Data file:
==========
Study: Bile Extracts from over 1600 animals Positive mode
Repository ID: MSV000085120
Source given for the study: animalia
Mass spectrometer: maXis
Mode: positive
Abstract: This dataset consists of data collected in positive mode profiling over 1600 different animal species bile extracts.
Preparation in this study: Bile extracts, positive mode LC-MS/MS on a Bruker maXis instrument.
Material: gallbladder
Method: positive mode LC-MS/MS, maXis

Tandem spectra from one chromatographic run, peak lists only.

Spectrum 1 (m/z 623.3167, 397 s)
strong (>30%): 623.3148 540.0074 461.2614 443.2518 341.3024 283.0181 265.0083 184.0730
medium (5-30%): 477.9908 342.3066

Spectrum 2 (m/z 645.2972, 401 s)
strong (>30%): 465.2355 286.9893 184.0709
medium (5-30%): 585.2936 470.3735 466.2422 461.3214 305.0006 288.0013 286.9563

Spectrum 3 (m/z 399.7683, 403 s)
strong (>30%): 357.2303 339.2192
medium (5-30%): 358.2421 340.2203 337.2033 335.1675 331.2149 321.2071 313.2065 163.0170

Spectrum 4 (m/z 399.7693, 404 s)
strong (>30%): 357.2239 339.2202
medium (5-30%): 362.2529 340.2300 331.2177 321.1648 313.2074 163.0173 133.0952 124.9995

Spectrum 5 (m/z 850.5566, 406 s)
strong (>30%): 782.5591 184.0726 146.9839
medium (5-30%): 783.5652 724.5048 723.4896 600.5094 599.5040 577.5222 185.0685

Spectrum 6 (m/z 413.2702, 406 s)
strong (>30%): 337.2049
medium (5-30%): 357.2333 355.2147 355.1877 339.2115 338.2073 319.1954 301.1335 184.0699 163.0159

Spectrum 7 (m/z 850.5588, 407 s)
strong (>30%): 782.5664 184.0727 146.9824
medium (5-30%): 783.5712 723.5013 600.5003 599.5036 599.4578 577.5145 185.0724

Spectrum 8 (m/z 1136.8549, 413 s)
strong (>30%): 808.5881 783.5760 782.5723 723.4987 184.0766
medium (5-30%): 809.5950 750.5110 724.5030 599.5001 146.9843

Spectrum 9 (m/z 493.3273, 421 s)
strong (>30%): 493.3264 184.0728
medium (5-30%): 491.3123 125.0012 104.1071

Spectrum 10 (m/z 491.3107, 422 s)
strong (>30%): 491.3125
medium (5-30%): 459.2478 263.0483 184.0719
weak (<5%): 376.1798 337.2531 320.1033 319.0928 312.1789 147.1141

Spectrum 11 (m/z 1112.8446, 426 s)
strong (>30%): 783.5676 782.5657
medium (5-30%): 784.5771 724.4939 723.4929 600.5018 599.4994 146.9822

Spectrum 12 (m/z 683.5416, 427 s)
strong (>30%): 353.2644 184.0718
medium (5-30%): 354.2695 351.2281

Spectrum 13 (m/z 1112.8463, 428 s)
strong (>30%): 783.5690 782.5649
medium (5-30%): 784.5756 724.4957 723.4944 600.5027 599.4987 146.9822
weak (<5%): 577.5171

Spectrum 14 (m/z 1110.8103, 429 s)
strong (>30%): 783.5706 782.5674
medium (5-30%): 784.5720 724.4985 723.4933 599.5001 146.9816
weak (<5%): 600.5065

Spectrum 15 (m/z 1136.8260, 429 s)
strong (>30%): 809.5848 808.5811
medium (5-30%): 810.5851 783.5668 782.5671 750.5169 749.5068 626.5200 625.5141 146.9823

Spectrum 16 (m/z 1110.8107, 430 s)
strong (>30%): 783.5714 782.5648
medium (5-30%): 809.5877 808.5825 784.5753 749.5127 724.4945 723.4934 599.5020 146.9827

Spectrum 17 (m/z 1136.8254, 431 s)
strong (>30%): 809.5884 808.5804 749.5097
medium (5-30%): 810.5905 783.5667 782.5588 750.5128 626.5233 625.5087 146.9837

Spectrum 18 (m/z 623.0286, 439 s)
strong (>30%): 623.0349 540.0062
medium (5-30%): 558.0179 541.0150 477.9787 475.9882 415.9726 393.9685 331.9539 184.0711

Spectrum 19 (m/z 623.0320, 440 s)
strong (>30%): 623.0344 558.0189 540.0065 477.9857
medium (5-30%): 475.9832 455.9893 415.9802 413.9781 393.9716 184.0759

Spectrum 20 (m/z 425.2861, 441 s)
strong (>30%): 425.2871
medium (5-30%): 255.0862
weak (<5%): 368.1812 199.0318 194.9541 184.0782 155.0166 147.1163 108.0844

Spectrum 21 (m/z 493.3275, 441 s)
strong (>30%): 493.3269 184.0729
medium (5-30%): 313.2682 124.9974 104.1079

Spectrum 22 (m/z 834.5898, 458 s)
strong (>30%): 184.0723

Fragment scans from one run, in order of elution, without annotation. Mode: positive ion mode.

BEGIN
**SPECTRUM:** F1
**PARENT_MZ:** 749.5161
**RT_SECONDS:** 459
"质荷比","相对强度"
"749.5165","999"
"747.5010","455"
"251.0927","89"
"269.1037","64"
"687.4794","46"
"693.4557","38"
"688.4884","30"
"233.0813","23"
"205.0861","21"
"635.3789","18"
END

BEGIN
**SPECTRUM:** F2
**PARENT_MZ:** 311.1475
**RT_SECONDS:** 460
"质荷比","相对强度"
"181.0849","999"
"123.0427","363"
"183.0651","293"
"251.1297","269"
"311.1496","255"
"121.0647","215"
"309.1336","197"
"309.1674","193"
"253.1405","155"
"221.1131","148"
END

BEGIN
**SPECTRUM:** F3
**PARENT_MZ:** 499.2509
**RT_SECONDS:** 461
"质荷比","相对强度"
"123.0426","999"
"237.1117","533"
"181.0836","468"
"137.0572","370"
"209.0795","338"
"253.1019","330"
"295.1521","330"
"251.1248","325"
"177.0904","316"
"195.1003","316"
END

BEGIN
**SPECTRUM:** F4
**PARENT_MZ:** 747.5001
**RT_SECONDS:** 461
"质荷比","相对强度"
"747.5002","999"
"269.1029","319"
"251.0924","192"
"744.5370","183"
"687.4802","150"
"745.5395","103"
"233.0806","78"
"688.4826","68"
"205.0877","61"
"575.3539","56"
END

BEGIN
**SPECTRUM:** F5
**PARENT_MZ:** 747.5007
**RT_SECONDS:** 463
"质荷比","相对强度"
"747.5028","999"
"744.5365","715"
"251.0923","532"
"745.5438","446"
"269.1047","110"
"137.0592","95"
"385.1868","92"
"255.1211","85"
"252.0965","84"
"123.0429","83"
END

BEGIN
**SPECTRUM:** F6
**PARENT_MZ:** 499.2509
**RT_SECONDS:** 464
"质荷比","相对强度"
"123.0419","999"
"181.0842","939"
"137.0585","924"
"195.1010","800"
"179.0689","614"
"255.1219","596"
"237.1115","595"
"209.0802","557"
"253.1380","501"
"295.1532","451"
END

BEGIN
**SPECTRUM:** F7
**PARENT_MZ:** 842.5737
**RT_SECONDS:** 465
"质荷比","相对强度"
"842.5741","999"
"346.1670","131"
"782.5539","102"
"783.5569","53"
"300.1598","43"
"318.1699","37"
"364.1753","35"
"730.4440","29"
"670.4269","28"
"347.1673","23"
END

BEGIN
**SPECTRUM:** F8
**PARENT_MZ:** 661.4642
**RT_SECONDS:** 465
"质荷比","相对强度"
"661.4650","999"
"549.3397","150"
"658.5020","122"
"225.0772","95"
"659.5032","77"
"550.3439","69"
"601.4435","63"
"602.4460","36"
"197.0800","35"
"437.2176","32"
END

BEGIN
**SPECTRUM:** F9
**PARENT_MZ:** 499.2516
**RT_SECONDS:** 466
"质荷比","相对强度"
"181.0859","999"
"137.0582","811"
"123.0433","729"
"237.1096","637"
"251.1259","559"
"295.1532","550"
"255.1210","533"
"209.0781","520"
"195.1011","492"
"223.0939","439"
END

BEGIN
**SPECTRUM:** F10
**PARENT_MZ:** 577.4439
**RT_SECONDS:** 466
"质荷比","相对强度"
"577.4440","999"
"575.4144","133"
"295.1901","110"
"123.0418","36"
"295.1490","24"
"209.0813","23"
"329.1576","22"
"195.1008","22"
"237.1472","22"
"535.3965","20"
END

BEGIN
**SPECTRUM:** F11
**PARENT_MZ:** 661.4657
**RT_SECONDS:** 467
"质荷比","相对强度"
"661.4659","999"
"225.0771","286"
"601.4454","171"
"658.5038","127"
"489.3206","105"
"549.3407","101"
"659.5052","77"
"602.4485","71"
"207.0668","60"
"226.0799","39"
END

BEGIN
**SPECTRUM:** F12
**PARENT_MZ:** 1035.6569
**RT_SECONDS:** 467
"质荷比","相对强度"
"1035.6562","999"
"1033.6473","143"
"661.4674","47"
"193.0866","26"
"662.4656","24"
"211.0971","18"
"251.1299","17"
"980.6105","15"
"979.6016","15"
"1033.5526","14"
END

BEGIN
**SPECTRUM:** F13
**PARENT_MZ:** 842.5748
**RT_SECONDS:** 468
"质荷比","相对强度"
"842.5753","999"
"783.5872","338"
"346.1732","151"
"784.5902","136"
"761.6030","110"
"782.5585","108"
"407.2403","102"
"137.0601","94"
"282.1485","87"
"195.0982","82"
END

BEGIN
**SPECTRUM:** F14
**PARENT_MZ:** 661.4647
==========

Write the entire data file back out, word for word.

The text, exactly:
Study: Bile Extracts from over 1600 animals Positive mode
Repository ID: MSV000085120
Source given for the study: animalia
Mass spectrometer: maXis
Mode: positive
Abstract: This dataset consists of data collected in positive mode profiling over 1600 different animal species bile extracts.
Preparation in this study: Bile extracts, positive mode LC-MS/MS on a Bruker maXis instrument.
Material: gallbladder
Method: positive mode LC-MS/MS, maXis

Tandem spectra from one chromatographic run, peak lists only.

Spectrum 1 (m/z 623.3167, 397 s)
strong (>30%): 623.3148 540.0074 461.2614 443.2518 341.3024 283.0181 265.0083 184.0730
medium (5-30%): 477.9908 342.3066

Spectrum 2 (m/z 645.2972, 401 s)
strong (>30%): 465.2355 286.9893 184.0709
medium (5-30%): 585.2936 470.3735 466.2422 461.3214 305.0006 288.0013 286.9563

Spectrum 3 (m/z 399.7683, 403 s)
strong (>30%): 357.2303 339.2192
medium (5-30%): 358.2421 340.2203 337.2033 335.1675 331.2149 321.2071 313.2065 163.0170

Spectrum 4 (m/z 399.7693, 404 s)
strong (>30%): 357.2239 339.2202
medium (5-30%): 362.2529 340.2300 331.2177 321.1648 313.2074 163.0173 133.0952 124.9995

Spectrum 5 (m/z 850.5566, 406 s)
strong (>30%): 782.5591 184.0726 146.9839
medium (5-30%): 783.5652 724.5048 723.4896 600.5094 599.5040 577.5222 185.0685

Spectrum 6 (m/z 413.2702, 406 s)
strong (>30%): 337.2049
medium (5-30%): 357.2333 355.2147 355.1877 339.2115 338.2073 319.1954 301.1335 184.0699 163.0159

Spectrum 7 (m/z 850.5588, 407 s)
strong (>30%): 782.5664 184.0727 146.9824
medium (5-30%): 783.5712 723.5013 600.5003 599.5036 599.4578 577.5145 185.0724

Spectrum 8 (m/z 1136.8549, 413 s)
strong (>30%): 808.5881 783.5760 782.5723 723.4987 184.0766
medium (5-30%): 809.5950 750.5110 724.5030 599.5001 146.9843

Spectrum 9 (m/z 493.3273, 421 s)
strong (>30%): 493.3264 184.0728
medium (5-30%): 491.3123 125.0012 104.1071

Spectrum 10 (m/z 491.3107, 422 s)
strong (>30%): 491.3125
medium (5-30%): 459.2478 263.0483 184.0719
weak (<5%): 376.1798 337.2531 320.1033 319.0928 312.1789 147.1141

Spectrum 11 (m/z 1112.8446, 426 s)
strong (>30%): 783.5676 782.5657
medium (5-30%): 784.5771 724.4939 723.4929 600.5018 599.4994 146.9822

Spectrum 12 (m/z 683.5416, 427 s)
strong (>30%): 353.2644 184.0718
medium (5-30%): 354.2695 351.2281

Spectrum 13 (m/z 1112.8463, 428 s)
strong (>30%): 783.5690 782.5649
medium (5-30%): 784.5756 724.4957 723.4944 600.5027 599.4987 146.9822
weak (<5%): 577.5171

Spectrum 14 (m/z 1110.8103, 429 s)
strong (>30%): 783.5706 782.5674
medium (5-30%): 784.5720 724.4985 723.4933 599.5001 146.9816
weak (<5%): 600.5065

Spectrum 15 (m/z 1136.8260, 429 s)
strong (>30%): 809.5848 808.5811
medium (5-30%): 810.5851 783.5668 782.5671 750.5169 749.5068 626.5200 625.5141 146.9823

Spectrum 16 (m/z 1110.8107, 430 s)
strong (>30%): 783.5714 782.5648
medium (5-30%): 809.5877 808.5825 784.5753 749.5127 724.4945 723.4934 599.5020 146.9827

Spectrum 17 (m/z 1136.8254, 431 s)
strong (>30%): 809.5884 808.5804 749.5097
medium (5-30%): 810.5905 783.5667 782.5588 750.5128 626.5233 625.5087 146.9837

Spectrum 18 (m/z 623.0286, 439 s)
strong (>30%): 623.0349 540.0062
medium (5-30%): 558.0179 541.0150 477.9787 475.9882 415.9726 393.9685 331.9539 184.0711

Spectrum 19 (m/z 623.0320, 440 s)
strong (>30%): 623.0344 558.0189 540.0065 477.9857
medium (5-30%): 475.9832 455.9893 415.9802 413.9781 393.9716 184.0759

Spectrum 20 (m/z 425.2861, 441 s)
strong (>30%): 425.2871
medium (5-30%): 255.0862
weak (<5%): 368.1812 199.0318 194.9541 184.0782 155.0166 147.1163 108.0844

Spectrum 21 (m/z 493.3275, 441 s)
strong (>30%): 493.3269 184.0729
medium (5-30%): 313.2682 124.9974 104.1079

Spectrum 22 (m/z 834.5898, 458 s)
strong (>30%): 184.0723

Fragment scans from one run, in order of elution, without annotation. Mode: positive ion mode.

BEGIN
**SPECTRUM:** F1
**PARENT_MZ:** 749.5161
**RT_SECONDS:** 459
"质荷比","相对强度"
"749.5165","999"
"747.5010","455"
"251.0927","89"
"269.1037","64"
"687.4794","46"
"693.4557","38"
"688.4884","30"
"233.0813","23"
"205.0861","21"
"635.3789","18"
END

BEGIN
**SPECTRUM:** F2
**PARENT_MZ:** 311.1475
**RT_SECONDS:** 460
"质荷比","相对强度"
"181.0849","999"
"123.0427","363"
"183.0651","293"
"251.1297","269"
"311.1496","255"
"121.0647","215"
"309.1336","197"
"309.1674","193"
"253.1405","155"
"221.1131","148"
END

BEGIN
**SPECTRUM:** F3
**PARENT_MZ:** 499.2509
**RT_SECONDS:** 461
"质荷比","相对强度"
"123.0426","999"
"237.1117","533"
"181.0836","468"
"137.0572","370"
"209.0795","338"
"253.1019","330"
"295.1521","330"
"251.1248","325"
"177.0904","316"
"195.1003","316"
END

BEGIN
**SPECTRUM:** F4
**PARENT_MZ:** 747.5001
**RT_SECONDS:** 461
"质荷比","相对强度"
"747.5002","999"
"269.1029","319"
"251.0924","192"
"744.5370","183"
"687.4802","150"
"745.5395","103"
"233.0806","78"
"688.4826","68"
"205.0877","61"
"575.3539","56"
END

BEGIN
**SPECTRUM:** F5
**PARENT_MZ:** 747.5007
**RT_SECONDS:** 463
"质荷比","相对强度"
"747.5028","999"
"744.5365","715"
"251.0923","532"
"745.5438","446"
"269.1047","110"
"137.0592","95"
"385.1868","92"
"255.1211","85"
"252.0965","84"
"123.0429","83"
END

BEGIN
**SPECTRUM:** F6
**PARENT_MZ:** 499.2509
**RT_SECONDS:** 464
"质荷比","相对强度"
"123.0419","999"
"181.0842","939"
"137.0585","924"
"195.1010","800"
"179.0689","614"
"255.1219","596"
"237.1115","595"
"209.0802","557"
"253.1380","501"
"295.1532","451"
END

BEGIN
**SPECTRUM:** F7
**PARENT_MZ:** 842.5737
**RT_SECONDS:** 465
"质荷比","相对强度"
"842.5741","999"
"346.1670","131"
"782.5539","102"
"783.5569","53"
"300.1598","43"
"318.1699","37"
"364.1753","35"
"730.4440","29"
"670.4269","28"
"347.1673","23"
END

BEGIN
**SPECTRUM:** F8
**PARENT_MZ:** 661.4642
**RT_SECONDS:** 465
"质荷比","相对强度"
"661.4650","999"
"549.3397","150"
"658.5020","122"
"225.0772","95"
"659.5032","77"
"550.3439","69"
"601.4435","63"
"602.4460","36"
"197.0800","35"
"437.2176","32"
END

BEGIN
**SPECTRUM:** F9
**PARENT_MZ:** 499.2516
**RT_SECONDS:** 466
"质荷比","相对强度"
"181.0859","999"
"137.0582","811"
"123.0433","729"
"237.1096","637"
"251.1259","559"
"295.1532","550"
"255.1210","533"
"209.0781","520"
"195.1011","492"
"223.0939","439"
END

BEGIN
**SPECTRUM:** F10
**PARENT_MZ:** 577.4439
**RT_SECONDS:** 466
"质荷比","相对强度"
"577.4440","999"
"575.4144","133"
"295.1901","110"
"123.0418","36"
"295.1490","24"
"209.0813","23"
"329.1576","22"
"195.1008","22"
"237.1472","22"
"535.3965","20"
END

BEGIN
**SPECTRUM:** F11
**PARENT_MZ:** 661.4657
**RT_SECONDS:** 467
"质荷比","相对强度"
"661.4659","999"
"225.0771","286"
"601.4454","171"
"658.5038","127"
"489.3206","105"
"549.3407","101"
"659.5052","77"
"602.4485","71"
"207.0668","60"
"226.0799","39"
END

BEGIN
**SPECTRUM:** F12
**PARENT_MZ:** 1035.6569
**RT_SECONDS:** 467
"质荷比","相对强度"
"1035.6562","999"
"1033.6473","143"
"661.4674","47"
"193.0866","26"
"662.4656","24"
"211.0971","18"
"251.1299","17"
"980.6105","15"
"979.6016","15"
"1033.5526","14"
END

BEGIN
**SPECTRUM:** F13
**PARENT_MZ:** 842.5748
**RT_SECONDS:** 468
"质荷比","相对强度"
"842.5753","999"
"783.5872","338"
"346.1732","151"
"784.5902","136"
"761.6030","110"
"782.5585","108"
"407.2403","102"
"137.0601","94"
"282.1485","87"
"195.0982","82"
END

BEGIN
**SPECTRUM:** F14
**PARENT_MZ:** 661.4647